Celia M. Hastings

Celia M. Hastings

“God has sent me to bring good news to those who are poor; to heal broken hearts; to proclaim release to those held captive and liberation to those in prison.” — Isaiah 61:1 The Inclusive Bible

In last week’s article I wrote about my Feast-of-Booths adventure traveling by bus across Michigan’s Upper Peninsula to a justice conference in Minneapolis. This adventure was part of a spiritual growth class assignment to “go outside your comfort zone” in order to grow in faith.

But adventures outside one’s comfort zone also come from events in life which may or may not be chosen. Or from a video, a book or a conversation. My concern about our country’s mass incarceration system – frequently mentioned in my articles – was sparked in 2006 by reading a book, “Sweet Freedom” by Doug Tjapkes. It’s the story of how Doug met Maurice Carter during a prison visit, became convinced Maurice was innocent and worked for nine years to prove it. In the process the two developed a close friendship.

An amusing part of Doug’s efforts to get Maurice released was parking a billboard truck under the governor’s window with the message: “Free Maurice Carter now!” Sadly, after serving 29 years for a crime he did not commit, Maurice died three months following his release – as a result of inhumane treatment and improper health care while incarcerated. Because of this experience Doug founded Humanity for Prisoners to help prisoners in Michigan.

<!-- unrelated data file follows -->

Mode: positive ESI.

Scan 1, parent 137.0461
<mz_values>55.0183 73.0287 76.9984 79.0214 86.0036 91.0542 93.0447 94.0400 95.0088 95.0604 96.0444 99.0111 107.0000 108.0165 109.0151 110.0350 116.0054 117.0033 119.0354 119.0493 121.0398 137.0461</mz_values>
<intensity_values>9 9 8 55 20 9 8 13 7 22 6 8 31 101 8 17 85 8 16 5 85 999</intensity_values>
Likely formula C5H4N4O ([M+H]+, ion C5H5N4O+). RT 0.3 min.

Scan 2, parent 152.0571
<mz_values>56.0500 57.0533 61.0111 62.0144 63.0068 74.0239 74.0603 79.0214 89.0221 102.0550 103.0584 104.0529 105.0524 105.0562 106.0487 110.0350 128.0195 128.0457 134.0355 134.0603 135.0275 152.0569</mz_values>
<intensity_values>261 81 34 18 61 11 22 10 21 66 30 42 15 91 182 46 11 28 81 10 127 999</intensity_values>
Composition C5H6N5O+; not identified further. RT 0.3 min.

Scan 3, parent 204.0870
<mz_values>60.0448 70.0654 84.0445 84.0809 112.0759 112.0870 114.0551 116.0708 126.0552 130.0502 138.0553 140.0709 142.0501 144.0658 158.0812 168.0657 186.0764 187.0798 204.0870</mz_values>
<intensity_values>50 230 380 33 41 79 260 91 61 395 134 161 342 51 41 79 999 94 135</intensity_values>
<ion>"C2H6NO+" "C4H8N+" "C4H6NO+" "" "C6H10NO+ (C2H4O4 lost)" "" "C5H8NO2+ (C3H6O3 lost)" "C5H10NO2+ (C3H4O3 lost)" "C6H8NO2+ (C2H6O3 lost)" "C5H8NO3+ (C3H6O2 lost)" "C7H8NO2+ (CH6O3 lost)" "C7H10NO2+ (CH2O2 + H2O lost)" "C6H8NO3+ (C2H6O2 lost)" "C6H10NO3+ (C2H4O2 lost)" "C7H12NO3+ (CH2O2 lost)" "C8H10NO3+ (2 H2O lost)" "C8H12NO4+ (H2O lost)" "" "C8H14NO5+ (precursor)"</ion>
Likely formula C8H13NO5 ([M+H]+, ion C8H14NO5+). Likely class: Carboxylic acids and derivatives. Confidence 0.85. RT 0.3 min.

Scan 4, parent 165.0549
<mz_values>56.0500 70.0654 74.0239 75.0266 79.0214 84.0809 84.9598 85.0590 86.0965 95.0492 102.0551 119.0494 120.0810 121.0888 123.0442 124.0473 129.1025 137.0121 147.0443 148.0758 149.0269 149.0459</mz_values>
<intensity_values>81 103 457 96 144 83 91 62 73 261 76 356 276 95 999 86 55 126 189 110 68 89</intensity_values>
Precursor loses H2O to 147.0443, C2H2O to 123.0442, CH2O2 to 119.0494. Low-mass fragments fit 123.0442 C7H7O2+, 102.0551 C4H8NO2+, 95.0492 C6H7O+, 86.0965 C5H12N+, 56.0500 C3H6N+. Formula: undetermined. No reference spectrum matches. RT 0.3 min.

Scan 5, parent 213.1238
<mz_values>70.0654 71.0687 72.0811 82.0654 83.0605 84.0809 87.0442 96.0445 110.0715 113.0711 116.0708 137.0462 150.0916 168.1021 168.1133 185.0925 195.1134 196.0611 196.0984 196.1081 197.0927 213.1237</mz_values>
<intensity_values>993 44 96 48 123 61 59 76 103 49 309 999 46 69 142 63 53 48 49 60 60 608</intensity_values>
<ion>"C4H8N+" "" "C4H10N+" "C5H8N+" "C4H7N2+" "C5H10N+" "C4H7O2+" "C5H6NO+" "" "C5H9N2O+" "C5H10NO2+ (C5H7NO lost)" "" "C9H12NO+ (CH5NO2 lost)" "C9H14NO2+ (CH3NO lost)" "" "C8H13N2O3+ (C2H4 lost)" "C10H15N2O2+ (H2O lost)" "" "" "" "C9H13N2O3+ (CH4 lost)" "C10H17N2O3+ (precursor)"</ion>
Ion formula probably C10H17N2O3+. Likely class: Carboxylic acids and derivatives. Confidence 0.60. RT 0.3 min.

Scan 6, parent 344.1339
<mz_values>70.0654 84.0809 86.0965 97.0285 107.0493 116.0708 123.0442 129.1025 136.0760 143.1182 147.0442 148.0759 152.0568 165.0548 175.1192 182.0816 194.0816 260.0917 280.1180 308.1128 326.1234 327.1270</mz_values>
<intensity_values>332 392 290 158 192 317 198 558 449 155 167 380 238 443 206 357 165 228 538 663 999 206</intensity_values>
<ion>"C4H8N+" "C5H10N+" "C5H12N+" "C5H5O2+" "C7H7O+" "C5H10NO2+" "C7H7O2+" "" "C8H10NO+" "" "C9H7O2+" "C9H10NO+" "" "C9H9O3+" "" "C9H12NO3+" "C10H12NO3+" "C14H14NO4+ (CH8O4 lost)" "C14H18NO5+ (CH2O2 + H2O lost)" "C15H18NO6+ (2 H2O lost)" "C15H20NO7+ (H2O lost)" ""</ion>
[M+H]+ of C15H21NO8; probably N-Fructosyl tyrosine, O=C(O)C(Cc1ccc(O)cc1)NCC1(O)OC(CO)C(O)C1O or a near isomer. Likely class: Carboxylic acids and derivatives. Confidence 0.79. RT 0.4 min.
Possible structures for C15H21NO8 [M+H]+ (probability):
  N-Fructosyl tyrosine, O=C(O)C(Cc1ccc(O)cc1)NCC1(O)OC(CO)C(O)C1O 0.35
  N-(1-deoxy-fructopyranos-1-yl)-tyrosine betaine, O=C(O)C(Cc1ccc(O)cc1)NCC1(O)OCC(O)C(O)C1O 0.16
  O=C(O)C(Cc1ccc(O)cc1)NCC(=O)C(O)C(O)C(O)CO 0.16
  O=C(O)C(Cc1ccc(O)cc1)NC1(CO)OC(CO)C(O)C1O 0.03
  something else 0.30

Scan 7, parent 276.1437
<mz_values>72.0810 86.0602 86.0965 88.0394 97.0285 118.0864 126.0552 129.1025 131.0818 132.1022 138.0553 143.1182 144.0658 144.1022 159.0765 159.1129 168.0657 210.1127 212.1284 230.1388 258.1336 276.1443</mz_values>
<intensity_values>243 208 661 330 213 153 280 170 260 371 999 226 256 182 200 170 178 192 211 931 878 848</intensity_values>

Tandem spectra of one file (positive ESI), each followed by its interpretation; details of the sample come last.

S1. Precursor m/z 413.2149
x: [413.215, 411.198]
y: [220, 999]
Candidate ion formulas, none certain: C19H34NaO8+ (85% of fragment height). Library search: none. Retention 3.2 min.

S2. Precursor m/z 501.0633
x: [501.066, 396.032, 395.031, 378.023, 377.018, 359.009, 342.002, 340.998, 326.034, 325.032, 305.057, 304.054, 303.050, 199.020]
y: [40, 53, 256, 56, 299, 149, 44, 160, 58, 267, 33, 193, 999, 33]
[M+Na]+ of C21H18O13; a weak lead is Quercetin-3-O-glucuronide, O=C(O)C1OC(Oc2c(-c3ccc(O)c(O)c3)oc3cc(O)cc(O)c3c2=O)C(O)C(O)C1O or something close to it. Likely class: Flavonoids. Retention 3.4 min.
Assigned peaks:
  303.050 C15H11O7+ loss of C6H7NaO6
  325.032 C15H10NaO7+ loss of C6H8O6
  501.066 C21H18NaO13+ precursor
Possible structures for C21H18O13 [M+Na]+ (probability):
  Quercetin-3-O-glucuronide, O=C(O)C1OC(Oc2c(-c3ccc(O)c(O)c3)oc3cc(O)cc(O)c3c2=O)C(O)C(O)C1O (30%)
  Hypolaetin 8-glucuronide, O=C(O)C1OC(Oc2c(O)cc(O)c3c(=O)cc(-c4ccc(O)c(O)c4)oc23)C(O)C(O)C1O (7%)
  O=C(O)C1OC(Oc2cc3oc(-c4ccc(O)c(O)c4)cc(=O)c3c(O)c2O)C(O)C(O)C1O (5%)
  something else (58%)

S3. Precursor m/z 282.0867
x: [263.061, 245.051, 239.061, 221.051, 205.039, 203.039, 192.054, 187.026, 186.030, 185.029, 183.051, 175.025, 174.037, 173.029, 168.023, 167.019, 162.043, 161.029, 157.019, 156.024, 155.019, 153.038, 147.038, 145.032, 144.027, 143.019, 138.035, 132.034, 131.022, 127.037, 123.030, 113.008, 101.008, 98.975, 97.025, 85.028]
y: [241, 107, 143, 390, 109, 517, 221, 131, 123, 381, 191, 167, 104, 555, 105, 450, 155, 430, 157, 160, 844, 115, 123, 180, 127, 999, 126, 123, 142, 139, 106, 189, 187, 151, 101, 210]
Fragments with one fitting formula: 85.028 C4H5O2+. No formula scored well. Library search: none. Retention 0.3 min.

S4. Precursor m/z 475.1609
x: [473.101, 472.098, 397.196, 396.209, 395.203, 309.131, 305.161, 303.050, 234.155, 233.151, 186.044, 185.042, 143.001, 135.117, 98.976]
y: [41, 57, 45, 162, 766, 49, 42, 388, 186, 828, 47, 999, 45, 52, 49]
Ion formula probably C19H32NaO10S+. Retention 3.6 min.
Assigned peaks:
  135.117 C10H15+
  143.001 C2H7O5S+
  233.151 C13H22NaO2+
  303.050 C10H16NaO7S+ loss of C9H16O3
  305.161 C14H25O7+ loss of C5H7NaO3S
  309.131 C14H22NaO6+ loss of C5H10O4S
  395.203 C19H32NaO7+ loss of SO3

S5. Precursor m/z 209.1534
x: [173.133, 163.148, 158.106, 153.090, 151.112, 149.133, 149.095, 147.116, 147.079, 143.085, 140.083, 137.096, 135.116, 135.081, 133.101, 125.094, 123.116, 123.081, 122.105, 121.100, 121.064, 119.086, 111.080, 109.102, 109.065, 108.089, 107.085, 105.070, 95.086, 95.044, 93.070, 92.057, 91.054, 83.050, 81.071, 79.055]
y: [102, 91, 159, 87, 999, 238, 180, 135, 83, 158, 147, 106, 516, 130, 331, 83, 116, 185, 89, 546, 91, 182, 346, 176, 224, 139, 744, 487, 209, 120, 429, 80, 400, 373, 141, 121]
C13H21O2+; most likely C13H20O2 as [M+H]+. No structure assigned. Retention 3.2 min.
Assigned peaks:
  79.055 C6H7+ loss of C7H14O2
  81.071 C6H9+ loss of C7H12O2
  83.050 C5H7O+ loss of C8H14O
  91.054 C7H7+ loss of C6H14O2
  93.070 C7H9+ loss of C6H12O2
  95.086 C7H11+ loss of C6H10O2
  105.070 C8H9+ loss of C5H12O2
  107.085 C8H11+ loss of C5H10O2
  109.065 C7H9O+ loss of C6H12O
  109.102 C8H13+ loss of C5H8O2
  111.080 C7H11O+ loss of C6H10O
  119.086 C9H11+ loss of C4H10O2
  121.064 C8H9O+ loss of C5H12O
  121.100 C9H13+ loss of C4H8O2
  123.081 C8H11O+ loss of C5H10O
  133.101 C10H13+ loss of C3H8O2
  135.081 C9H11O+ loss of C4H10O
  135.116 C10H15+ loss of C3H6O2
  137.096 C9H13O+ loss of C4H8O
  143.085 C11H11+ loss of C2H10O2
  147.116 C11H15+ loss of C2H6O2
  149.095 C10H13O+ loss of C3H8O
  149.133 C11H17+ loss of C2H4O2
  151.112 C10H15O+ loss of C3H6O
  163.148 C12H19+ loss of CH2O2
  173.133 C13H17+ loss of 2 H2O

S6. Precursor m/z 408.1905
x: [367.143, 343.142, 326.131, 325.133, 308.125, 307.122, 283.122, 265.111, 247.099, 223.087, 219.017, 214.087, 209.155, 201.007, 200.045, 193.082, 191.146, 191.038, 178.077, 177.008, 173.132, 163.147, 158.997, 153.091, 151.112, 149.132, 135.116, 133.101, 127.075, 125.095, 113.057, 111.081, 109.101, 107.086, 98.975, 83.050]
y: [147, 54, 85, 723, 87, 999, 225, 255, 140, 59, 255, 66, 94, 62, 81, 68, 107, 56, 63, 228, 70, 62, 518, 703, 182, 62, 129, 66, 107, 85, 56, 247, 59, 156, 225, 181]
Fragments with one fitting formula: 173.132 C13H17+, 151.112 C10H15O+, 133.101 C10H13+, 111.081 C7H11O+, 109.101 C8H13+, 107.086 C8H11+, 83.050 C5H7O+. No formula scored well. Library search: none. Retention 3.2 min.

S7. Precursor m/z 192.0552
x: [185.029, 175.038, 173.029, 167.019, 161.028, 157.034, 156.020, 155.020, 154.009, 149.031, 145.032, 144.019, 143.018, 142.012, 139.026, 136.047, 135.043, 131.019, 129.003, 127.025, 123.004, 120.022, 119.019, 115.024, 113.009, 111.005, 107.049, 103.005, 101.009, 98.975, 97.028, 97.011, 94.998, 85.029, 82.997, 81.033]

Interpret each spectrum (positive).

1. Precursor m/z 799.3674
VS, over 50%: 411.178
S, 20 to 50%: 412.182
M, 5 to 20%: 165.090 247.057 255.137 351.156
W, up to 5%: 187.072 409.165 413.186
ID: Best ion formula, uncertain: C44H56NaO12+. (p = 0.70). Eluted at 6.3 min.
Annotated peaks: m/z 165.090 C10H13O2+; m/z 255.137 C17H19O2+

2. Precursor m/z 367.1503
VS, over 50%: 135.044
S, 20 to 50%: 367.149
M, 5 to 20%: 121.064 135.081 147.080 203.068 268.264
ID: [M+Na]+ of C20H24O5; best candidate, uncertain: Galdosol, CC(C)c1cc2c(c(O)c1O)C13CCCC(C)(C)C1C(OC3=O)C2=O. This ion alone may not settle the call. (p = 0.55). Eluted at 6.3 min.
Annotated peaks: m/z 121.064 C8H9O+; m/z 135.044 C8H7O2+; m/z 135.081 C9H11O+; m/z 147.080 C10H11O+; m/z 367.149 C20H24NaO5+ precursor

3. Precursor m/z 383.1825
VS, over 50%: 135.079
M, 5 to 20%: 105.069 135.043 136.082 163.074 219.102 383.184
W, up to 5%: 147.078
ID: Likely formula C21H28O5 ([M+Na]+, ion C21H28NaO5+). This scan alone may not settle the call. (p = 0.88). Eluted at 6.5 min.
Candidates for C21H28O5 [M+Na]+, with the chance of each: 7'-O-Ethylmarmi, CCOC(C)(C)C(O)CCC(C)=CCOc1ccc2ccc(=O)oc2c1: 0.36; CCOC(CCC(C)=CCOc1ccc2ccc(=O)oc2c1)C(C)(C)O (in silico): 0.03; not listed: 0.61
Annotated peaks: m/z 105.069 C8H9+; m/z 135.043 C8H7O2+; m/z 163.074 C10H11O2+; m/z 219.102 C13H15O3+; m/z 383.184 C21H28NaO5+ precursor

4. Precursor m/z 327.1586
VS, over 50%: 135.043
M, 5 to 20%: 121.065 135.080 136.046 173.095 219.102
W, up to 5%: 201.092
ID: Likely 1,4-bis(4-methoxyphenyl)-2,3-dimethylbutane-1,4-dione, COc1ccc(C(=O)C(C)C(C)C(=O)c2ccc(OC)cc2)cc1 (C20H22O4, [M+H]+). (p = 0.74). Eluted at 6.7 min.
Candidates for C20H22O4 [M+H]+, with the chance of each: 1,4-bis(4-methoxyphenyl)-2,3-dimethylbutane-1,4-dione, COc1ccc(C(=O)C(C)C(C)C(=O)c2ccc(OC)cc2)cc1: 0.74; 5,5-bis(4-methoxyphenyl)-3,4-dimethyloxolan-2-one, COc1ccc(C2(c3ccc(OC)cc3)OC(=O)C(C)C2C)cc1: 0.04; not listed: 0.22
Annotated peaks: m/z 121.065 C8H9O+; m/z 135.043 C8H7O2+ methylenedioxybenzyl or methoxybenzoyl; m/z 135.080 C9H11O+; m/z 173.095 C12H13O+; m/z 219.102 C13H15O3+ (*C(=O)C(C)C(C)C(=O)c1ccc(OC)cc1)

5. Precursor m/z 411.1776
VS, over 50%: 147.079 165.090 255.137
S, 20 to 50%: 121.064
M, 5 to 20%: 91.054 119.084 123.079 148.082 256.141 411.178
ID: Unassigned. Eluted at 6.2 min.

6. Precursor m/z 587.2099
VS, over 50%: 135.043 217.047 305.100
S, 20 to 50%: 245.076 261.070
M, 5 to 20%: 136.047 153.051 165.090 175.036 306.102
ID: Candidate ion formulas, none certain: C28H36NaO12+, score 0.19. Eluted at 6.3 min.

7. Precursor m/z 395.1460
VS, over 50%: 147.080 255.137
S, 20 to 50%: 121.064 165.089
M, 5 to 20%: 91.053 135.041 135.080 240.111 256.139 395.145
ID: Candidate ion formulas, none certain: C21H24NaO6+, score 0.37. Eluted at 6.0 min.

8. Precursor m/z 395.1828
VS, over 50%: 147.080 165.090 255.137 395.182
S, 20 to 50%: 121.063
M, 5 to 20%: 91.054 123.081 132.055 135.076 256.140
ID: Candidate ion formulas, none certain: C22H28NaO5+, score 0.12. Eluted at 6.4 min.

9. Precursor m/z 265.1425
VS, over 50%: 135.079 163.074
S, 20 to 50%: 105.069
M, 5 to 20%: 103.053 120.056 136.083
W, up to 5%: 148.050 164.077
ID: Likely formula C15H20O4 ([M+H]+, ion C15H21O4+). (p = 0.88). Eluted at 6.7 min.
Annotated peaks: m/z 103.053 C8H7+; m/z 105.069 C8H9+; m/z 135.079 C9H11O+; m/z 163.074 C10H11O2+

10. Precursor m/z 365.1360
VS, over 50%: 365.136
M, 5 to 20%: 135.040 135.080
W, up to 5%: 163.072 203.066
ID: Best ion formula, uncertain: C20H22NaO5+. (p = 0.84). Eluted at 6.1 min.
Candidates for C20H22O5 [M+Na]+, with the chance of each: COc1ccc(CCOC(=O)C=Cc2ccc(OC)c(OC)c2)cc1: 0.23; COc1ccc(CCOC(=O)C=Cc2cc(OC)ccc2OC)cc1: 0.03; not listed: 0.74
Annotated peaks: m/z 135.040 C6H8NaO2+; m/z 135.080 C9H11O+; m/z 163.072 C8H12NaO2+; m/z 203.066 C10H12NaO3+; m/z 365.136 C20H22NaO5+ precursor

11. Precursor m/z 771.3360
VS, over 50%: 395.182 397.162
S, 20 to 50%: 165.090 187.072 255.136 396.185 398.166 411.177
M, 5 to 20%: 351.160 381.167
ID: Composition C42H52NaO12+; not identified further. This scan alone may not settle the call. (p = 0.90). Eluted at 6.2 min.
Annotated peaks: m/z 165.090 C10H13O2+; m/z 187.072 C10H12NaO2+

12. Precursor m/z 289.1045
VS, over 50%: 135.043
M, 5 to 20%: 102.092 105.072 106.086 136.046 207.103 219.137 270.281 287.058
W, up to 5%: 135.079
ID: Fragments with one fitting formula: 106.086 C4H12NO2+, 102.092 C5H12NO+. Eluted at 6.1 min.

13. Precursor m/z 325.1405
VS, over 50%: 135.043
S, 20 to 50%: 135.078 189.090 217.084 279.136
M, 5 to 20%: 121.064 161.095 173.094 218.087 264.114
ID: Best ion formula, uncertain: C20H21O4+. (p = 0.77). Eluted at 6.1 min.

My concern for prisoners continues. Our country has the highest per capita rate of incarceration in the world. The Innocence Project finds at least 10 percent are innocent. Taxpayers foot the bill for an average annual cost of $40,000 per prisoner – much of which is pocketed by for-profit prison corporations and their shareholders while denying prisoners their basic needs. Thus the mass incarceration system is akin to human trafficking – exploiting vulnerable people for profit.

Our prison system’s inhumane and punitive conditions are more reflective of a totalitarian regime than of a democracy. Other democracies have systems which cost far less, have more humane conditions and better outcomes in far less time. These systems focus on prevention, correction, rehabilitation and restoration rather than punishment for profit.

From a faith perspective, our mass incarceration system needs to move from a system of despair to a system of hope. The Innocence Project in each state, nonprofits such as Humanity for Prisoners, 70×7 Life Recovery, Cards for Prisoners, Keryx Prison Ministries, Calvin University’s Prison Initiative and Anthroposophical Prison Outreach are some of the organizations at work planting seeds of hope and change.

So besides a bus trip to a justice conference, a book took me outside my comfort zone, revealed injustice in our country and the need to bring good news to the most vulnerable people – such as prisoners – which is central to the teachings of Moses, Isaiah and Jesus.

A colorfully illustrated 31-page book, “‘The Douger’ and Maurice,”provides a condensed version of “Sweet Freedom.” Both are available at www.humanityforprisoners.org/books.

The Rev. Celia M. Hastings has a master’s degree in religious education from Western Theological Seminary in Holland. She is author of “The Wisdom Series” and “The Undertaker’s Wife.”

This article originally appeared on The Petoskey News-Review: Hastings: Bringing good news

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